Pro Memoria

Returnee from the Last Gate
That night, 29-30 April, our traditional friends rocketed the General Headquarters in the center of Belgrade. He, a guard on duty at the City Civil Protection Office, rushed with the team to save the wounded. Carefully calculating the time, the killers came back twelve minutes later and bombed the same place. He lost both legs and the ground underneath. His chances were slim, but he survived. Today we can learn from him how to fight for life and meaning, how faith can move the mountains

By: Mišo Vujović
Photo: Personal archive

That spring morning of 2000, on the anniversary of the NATO bombing, we found ourselves in a pub on Kvantaš in New Belgrade, where we were brought by the hung-over dawn directly from Bata Peugeot from Novi Sad, in whose restaurant we had spent the afternoon and all night. We drank celebrating life, pouring out drop by drop for the unfortunates who had been left in the ruins of buildings, bridges, markets, kindergartens, hospitals, maternity wards. For heroes of the sky and defenders of the border on Košare and Kosovo and Metohija drenched in blood. The forgotten and snatched like the Kosovo peonies whose blossom reminds us of the time when elegant death was paid with life and when the nobility was adorned with the crown of chivalry and the halo of immortality. The Serbian army is one of the few whose crowned heads, from the Nemanja to Despot Stefan Lazarevic and Petar I, walked before to their warriors. It was written as a stimulus and as a warning.
”It is all pathetic statistics”, the well-fed lot of washers of blood from the windshields of NATO’s flying killers will cry. It is the same mindless mass of frenetic NATO supporters whose welcome to Solana, Henri Lévy and other Serb-hating advocates of the killing of Serbia will remain recorded as Olympic records in the discipline of obedience to criminals and treason.
And what are the emotions, what is the wounded soul, what is poetry? What is a nation without myth? Without the epics and tragedies on which it built its peaks!? Isn’t life in the Balkans pathetic!? Pathetic created somewhere far away. Without horsemen, knights, swords or rifles. Here, at our doorstep, the biggest polygon of the death industry has been made.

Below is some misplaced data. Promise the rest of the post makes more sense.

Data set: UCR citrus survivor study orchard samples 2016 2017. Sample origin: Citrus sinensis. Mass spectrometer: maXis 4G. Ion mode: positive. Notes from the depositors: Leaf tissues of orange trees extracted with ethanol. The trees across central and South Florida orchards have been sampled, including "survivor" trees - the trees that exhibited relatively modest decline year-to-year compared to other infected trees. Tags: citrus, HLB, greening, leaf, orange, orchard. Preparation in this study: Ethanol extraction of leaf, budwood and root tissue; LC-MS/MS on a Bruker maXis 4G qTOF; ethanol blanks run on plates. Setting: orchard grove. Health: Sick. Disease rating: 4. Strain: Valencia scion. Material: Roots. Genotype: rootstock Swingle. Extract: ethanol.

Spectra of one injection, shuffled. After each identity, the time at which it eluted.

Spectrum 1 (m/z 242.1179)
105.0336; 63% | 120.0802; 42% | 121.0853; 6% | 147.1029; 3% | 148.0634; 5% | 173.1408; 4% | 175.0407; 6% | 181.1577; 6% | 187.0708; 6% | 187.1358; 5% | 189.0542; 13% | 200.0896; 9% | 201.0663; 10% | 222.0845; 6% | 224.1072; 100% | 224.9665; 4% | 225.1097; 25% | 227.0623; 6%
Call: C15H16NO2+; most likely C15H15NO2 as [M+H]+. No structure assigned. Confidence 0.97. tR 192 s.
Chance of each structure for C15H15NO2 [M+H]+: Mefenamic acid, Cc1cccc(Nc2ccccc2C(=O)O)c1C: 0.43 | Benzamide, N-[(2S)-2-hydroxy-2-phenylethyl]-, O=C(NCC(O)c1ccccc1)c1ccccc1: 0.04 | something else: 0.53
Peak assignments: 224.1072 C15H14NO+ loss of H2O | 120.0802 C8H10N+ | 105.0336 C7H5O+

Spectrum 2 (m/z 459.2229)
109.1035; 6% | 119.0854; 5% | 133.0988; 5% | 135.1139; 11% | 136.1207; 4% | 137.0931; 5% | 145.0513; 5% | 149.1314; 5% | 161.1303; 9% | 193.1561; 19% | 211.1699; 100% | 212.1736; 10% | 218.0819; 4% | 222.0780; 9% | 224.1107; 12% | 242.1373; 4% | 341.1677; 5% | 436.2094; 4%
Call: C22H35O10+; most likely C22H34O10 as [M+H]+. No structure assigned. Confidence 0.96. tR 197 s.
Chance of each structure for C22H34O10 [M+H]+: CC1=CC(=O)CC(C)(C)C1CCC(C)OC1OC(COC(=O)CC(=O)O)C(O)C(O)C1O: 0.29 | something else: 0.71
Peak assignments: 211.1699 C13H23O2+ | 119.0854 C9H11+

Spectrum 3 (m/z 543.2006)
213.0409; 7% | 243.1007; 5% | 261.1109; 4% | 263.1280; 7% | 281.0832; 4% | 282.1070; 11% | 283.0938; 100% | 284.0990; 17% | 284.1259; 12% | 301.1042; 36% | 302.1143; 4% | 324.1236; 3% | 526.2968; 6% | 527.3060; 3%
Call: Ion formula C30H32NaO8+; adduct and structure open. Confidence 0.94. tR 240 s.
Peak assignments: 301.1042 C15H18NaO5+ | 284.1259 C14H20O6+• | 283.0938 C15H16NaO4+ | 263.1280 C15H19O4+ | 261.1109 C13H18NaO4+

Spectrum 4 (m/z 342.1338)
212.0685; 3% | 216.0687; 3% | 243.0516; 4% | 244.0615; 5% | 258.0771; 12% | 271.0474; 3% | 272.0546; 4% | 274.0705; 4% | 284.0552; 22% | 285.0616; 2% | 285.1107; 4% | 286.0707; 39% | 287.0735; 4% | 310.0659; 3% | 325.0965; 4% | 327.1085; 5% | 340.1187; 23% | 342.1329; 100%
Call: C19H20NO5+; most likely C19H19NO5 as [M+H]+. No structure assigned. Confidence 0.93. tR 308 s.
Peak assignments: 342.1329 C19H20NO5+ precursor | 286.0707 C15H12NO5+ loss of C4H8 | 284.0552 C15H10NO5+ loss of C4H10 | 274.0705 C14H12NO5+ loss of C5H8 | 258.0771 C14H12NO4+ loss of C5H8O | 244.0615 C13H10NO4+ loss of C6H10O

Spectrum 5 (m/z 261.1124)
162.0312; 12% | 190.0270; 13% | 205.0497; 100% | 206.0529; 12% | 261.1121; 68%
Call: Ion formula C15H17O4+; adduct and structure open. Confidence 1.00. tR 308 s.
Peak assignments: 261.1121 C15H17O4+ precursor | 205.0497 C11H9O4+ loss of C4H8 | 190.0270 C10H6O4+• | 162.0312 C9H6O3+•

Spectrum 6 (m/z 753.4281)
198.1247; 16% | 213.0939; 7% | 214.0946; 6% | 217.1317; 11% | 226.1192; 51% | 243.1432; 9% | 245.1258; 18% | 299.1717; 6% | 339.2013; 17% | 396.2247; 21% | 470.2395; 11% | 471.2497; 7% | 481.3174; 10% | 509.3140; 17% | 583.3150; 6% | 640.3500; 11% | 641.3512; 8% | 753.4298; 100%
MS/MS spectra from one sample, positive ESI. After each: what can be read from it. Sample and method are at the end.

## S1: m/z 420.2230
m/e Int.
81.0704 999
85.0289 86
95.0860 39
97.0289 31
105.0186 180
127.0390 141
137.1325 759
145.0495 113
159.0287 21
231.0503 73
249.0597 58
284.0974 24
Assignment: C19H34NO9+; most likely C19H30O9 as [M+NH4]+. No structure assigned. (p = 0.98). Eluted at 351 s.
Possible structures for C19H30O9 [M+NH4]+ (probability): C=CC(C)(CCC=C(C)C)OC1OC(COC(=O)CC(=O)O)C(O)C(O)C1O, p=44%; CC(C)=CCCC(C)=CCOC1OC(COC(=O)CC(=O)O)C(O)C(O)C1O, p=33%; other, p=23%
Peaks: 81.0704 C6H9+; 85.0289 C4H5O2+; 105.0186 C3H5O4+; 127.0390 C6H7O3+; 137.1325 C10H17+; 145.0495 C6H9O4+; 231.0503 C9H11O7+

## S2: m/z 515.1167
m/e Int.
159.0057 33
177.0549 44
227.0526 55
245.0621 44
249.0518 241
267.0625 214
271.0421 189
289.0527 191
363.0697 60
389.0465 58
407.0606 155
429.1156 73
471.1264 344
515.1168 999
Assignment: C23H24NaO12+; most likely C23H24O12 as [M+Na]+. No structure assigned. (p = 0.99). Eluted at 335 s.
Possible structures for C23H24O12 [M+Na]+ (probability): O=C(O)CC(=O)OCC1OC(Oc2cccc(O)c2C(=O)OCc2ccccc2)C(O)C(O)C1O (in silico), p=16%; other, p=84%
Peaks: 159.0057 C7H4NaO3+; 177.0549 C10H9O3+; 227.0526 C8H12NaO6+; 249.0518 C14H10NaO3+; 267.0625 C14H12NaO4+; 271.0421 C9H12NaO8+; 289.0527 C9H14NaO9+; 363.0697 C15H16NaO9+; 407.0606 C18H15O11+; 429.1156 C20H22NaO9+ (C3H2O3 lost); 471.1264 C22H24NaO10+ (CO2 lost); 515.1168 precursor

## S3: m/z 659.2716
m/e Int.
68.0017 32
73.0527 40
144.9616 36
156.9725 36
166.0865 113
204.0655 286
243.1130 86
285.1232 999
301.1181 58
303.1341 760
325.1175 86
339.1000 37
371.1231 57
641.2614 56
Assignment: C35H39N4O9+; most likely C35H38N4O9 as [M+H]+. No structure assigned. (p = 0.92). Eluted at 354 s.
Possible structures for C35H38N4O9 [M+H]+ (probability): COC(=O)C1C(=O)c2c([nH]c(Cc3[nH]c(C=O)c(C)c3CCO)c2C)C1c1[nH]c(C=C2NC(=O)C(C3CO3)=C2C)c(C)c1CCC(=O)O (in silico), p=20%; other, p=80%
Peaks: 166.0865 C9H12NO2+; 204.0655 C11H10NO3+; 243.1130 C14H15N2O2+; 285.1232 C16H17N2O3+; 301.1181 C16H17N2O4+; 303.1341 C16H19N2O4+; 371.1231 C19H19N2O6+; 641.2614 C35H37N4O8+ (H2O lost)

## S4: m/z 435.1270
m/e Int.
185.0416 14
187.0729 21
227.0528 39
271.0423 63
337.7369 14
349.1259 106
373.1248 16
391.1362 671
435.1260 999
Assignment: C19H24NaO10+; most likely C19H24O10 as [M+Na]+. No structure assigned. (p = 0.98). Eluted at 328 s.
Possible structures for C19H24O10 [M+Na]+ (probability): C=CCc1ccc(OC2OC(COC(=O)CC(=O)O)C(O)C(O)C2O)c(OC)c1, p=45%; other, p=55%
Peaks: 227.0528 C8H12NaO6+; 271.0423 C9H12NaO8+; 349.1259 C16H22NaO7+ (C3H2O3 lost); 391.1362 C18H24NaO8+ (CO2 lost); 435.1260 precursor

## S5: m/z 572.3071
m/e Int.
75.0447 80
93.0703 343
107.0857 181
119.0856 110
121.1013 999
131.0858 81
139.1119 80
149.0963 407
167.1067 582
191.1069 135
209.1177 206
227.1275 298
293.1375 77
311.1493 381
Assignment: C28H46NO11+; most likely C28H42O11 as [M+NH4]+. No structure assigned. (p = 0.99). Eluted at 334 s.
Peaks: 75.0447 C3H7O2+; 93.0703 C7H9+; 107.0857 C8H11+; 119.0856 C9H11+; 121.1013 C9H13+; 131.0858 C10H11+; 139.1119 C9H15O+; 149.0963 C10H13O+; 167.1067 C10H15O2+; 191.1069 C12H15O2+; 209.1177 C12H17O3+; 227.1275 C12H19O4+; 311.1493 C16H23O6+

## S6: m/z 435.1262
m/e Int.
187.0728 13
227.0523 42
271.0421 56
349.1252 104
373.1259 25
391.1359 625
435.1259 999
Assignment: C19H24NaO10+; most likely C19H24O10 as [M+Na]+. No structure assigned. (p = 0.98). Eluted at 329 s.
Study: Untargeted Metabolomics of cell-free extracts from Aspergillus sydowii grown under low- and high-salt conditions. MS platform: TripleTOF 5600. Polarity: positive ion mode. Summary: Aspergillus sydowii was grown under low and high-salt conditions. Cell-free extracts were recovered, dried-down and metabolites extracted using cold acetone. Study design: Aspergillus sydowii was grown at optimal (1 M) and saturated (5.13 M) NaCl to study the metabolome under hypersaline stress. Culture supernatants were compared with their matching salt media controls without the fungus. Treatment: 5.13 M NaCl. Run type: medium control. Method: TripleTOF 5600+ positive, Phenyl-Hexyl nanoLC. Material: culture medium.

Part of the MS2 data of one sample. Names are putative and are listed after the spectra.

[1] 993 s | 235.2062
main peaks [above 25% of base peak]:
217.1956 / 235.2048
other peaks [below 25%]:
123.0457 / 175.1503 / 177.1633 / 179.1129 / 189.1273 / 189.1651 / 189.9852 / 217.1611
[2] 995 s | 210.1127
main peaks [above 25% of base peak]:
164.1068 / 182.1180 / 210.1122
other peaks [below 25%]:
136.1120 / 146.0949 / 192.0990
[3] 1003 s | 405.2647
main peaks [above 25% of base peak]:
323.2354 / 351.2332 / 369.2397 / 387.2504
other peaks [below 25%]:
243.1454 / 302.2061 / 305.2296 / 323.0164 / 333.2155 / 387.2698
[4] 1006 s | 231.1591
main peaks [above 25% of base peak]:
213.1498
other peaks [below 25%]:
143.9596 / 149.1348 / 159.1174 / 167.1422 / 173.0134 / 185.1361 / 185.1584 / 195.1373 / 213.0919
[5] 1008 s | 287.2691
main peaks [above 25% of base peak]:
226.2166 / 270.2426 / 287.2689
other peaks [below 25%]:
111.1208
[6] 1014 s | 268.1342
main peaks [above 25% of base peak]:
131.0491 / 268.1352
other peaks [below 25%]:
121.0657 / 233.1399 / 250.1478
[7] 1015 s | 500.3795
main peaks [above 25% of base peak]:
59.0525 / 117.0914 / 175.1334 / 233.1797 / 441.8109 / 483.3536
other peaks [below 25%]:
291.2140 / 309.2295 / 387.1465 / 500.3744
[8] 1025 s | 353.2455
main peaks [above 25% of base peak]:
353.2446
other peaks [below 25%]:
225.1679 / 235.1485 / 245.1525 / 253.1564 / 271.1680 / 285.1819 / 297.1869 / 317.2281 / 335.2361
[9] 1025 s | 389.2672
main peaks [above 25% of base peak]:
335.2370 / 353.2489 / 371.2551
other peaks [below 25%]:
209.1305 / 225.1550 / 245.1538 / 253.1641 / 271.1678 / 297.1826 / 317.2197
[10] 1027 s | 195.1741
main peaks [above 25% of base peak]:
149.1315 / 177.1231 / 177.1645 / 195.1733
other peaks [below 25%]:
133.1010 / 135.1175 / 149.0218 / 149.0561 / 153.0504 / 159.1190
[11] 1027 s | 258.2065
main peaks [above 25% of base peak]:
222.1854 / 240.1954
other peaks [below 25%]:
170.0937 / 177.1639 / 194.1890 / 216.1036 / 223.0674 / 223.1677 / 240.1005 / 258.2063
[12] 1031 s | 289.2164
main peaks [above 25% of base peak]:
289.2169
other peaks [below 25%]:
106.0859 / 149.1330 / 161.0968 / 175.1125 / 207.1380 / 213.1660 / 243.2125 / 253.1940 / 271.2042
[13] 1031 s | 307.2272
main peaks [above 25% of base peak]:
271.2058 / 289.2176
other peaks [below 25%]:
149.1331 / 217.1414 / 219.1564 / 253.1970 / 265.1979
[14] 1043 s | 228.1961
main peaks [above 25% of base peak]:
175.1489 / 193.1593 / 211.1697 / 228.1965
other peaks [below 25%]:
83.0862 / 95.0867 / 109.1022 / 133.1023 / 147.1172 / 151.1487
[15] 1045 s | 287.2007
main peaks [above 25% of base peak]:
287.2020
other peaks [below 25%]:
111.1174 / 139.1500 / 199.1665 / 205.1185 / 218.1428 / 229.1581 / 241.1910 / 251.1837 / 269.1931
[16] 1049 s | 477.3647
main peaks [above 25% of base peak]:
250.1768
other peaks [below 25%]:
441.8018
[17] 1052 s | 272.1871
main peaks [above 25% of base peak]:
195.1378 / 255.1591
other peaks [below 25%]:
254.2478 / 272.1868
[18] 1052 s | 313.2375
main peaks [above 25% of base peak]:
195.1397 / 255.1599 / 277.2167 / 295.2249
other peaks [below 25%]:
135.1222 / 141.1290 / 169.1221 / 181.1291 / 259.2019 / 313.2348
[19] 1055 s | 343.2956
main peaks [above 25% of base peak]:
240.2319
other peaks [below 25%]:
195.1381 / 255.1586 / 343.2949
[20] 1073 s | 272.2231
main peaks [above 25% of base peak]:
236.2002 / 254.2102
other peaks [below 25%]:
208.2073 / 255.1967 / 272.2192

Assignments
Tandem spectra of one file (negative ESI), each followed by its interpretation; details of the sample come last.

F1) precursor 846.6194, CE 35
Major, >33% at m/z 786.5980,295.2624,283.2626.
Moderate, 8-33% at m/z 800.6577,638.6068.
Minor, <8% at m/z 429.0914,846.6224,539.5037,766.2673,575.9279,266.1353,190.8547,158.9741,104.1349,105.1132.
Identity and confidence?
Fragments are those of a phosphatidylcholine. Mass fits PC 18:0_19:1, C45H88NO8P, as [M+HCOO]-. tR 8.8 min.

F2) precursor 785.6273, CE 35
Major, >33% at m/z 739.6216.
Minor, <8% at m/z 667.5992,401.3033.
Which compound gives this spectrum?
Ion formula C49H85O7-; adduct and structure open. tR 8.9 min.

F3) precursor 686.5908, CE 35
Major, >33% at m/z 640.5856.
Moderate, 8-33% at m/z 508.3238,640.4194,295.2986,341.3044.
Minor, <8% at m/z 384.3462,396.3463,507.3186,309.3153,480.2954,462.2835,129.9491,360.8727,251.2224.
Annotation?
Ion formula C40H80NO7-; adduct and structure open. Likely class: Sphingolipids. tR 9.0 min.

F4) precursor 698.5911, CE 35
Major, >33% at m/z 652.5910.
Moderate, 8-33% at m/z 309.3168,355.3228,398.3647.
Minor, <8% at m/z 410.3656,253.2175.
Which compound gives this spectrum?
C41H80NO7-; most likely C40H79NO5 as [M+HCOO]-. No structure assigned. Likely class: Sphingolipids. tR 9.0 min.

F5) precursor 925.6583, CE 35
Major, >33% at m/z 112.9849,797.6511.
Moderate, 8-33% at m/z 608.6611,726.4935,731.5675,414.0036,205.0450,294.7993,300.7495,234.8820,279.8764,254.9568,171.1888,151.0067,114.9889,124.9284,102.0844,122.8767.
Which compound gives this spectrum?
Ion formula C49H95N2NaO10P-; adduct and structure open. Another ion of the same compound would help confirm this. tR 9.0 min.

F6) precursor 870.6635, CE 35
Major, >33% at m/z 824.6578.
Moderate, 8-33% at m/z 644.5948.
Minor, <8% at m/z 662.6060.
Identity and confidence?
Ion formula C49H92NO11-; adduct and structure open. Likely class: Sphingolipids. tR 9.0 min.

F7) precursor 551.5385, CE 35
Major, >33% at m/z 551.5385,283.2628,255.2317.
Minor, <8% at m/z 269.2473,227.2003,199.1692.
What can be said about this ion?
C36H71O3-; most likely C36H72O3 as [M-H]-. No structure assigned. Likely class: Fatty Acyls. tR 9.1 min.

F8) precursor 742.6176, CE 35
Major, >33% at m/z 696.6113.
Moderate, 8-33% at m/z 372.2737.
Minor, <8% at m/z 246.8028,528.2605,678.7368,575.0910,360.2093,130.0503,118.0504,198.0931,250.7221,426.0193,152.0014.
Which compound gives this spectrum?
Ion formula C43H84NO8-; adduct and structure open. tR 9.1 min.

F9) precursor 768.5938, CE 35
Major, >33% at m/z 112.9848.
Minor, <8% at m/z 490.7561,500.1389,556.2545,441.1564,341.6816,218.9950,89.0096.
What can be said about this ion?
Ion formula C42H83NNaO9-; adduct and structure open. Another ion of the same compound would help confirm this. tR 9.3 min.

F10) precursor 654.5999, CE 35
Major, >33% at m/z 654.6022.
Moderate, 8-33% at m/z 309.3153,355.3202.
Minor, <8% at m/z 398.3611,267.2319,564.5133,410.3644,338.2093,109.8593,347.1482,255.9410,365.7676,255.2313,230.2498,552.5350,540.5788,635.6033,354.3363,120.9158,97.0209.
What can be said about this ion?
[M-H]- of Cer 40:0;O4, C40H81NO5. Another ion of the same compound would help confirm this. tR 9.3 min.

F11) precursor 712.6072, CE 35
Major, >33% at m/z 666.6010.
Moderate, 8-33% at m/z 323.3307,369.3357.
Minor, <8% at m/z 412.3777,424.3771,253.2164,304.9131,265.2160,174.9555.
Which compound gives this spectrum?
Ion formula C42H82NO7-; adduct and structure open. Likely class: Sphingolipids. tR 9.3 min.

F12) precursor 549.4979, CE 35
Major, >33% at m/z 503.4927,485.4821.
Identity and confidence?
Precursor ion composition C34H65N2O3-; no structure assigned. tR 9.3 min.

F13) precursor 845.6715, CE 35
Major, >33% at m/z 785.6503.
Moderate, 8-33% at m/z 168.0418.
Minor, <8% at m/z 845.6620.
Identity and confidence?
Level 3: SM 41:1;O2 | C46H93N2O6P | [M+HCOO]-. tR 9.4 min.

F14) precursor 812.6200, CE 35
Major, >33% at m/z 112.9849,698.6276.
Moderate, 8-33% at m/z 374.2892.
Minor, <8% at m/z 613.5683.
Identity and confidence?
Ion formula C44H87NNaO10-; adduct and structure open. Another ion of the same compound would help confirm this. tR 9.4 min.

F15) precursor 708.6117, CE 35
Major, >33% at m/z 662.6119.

”Everything here is twilight. The country is veiled by the darkness of force and by the force of darkness”, Ratko Bulatović observes over cigarette smoke, asking me if I knew where they bury the amputated parts of human bodies.
”I wish I knew where they buried my legs. So that I can light a candle for them. To light a candle to the second half of the body in the other world”, my good Rale goes on absentmindedly, more to himself.
Zoran looked at him with eyes filled with tears. They did not know each other before Ratko was wounded. I met them in the summer when Ratko started walking again. From that moment until Zoran’s departure on 16 September 2006, on the day of the parade of the first cadets of the Serbian Army, we were inseparable.
”You know, the longer I know Ratko the more I like him. There are few people who can carry their misfortune so elegantly, as our Rale. He is a man for literature. He is a living hero of our harsh time in which every day is history”, he spoke sadly that morning when we parted with Ratko, my journalist role model and teacher Zoran Bogavac, a rare journalist with the soul of a child and the wisdom of an ancient elder.


”On one side is strength, power, money. On the other, are we, alone, like a straw in the wind. We stopped the devil’s force. Fallen angels in black shirts from a cuckoo’s nest spit death. They hired hospitals and funeral companies for an indefinite time. We are yet to feel the magnitude of this misfortune. The sewed will fill the cemeteries and empty cities and villages”, Ratko was talking that morning like a blind prophet staring at the sooty ceiling.
”God Almighty knows who will win. Dark or light. The unease throws me down, the truth lifts me up. The body gives in, the soul feeds it with hope for God’s justice. I feel like a stranger in this world that does not understand me, but I understand even less this empire of lies, deceit, frauds and illusions. I only rely on the truth. God-given, unique and indivisible. The only one. It is my faith. My symbol of faith and vow. They denied me my legs, but will not do this for the truth. I will bear witness in this world and before the heavenly jury. The altar of truth is the only court whose scale finely measures justice as strong and weak. If not so, if the truth does not triumph, everything loses its meaning. Even our existence.”
And the truth is sometimes incomprehensible. Cannot be grasped by the mind, like hands catching an eel from Skadar Lake.
They fought us cruelly, I thought while listening to Ratko, hating both them and the government and the people who celebrated victory over NATO forces after seventy-eight days, believing that the fall even more difficult than the bombs and the mindless act of great powers was coming. At that time, I did not even dream that we would break ourselves up and break up the country like a stolen car in a car dump. I could not even imagine that morning, while burning of the desire to see the end of Milošević and his kind, that the new governments would act as occupiers and that the country would soon become a protectorate in which various interest clans would rule, that along with the state the boundary between reason and insanity would also disappear, just like every moral boundary collapsed into shamelessness.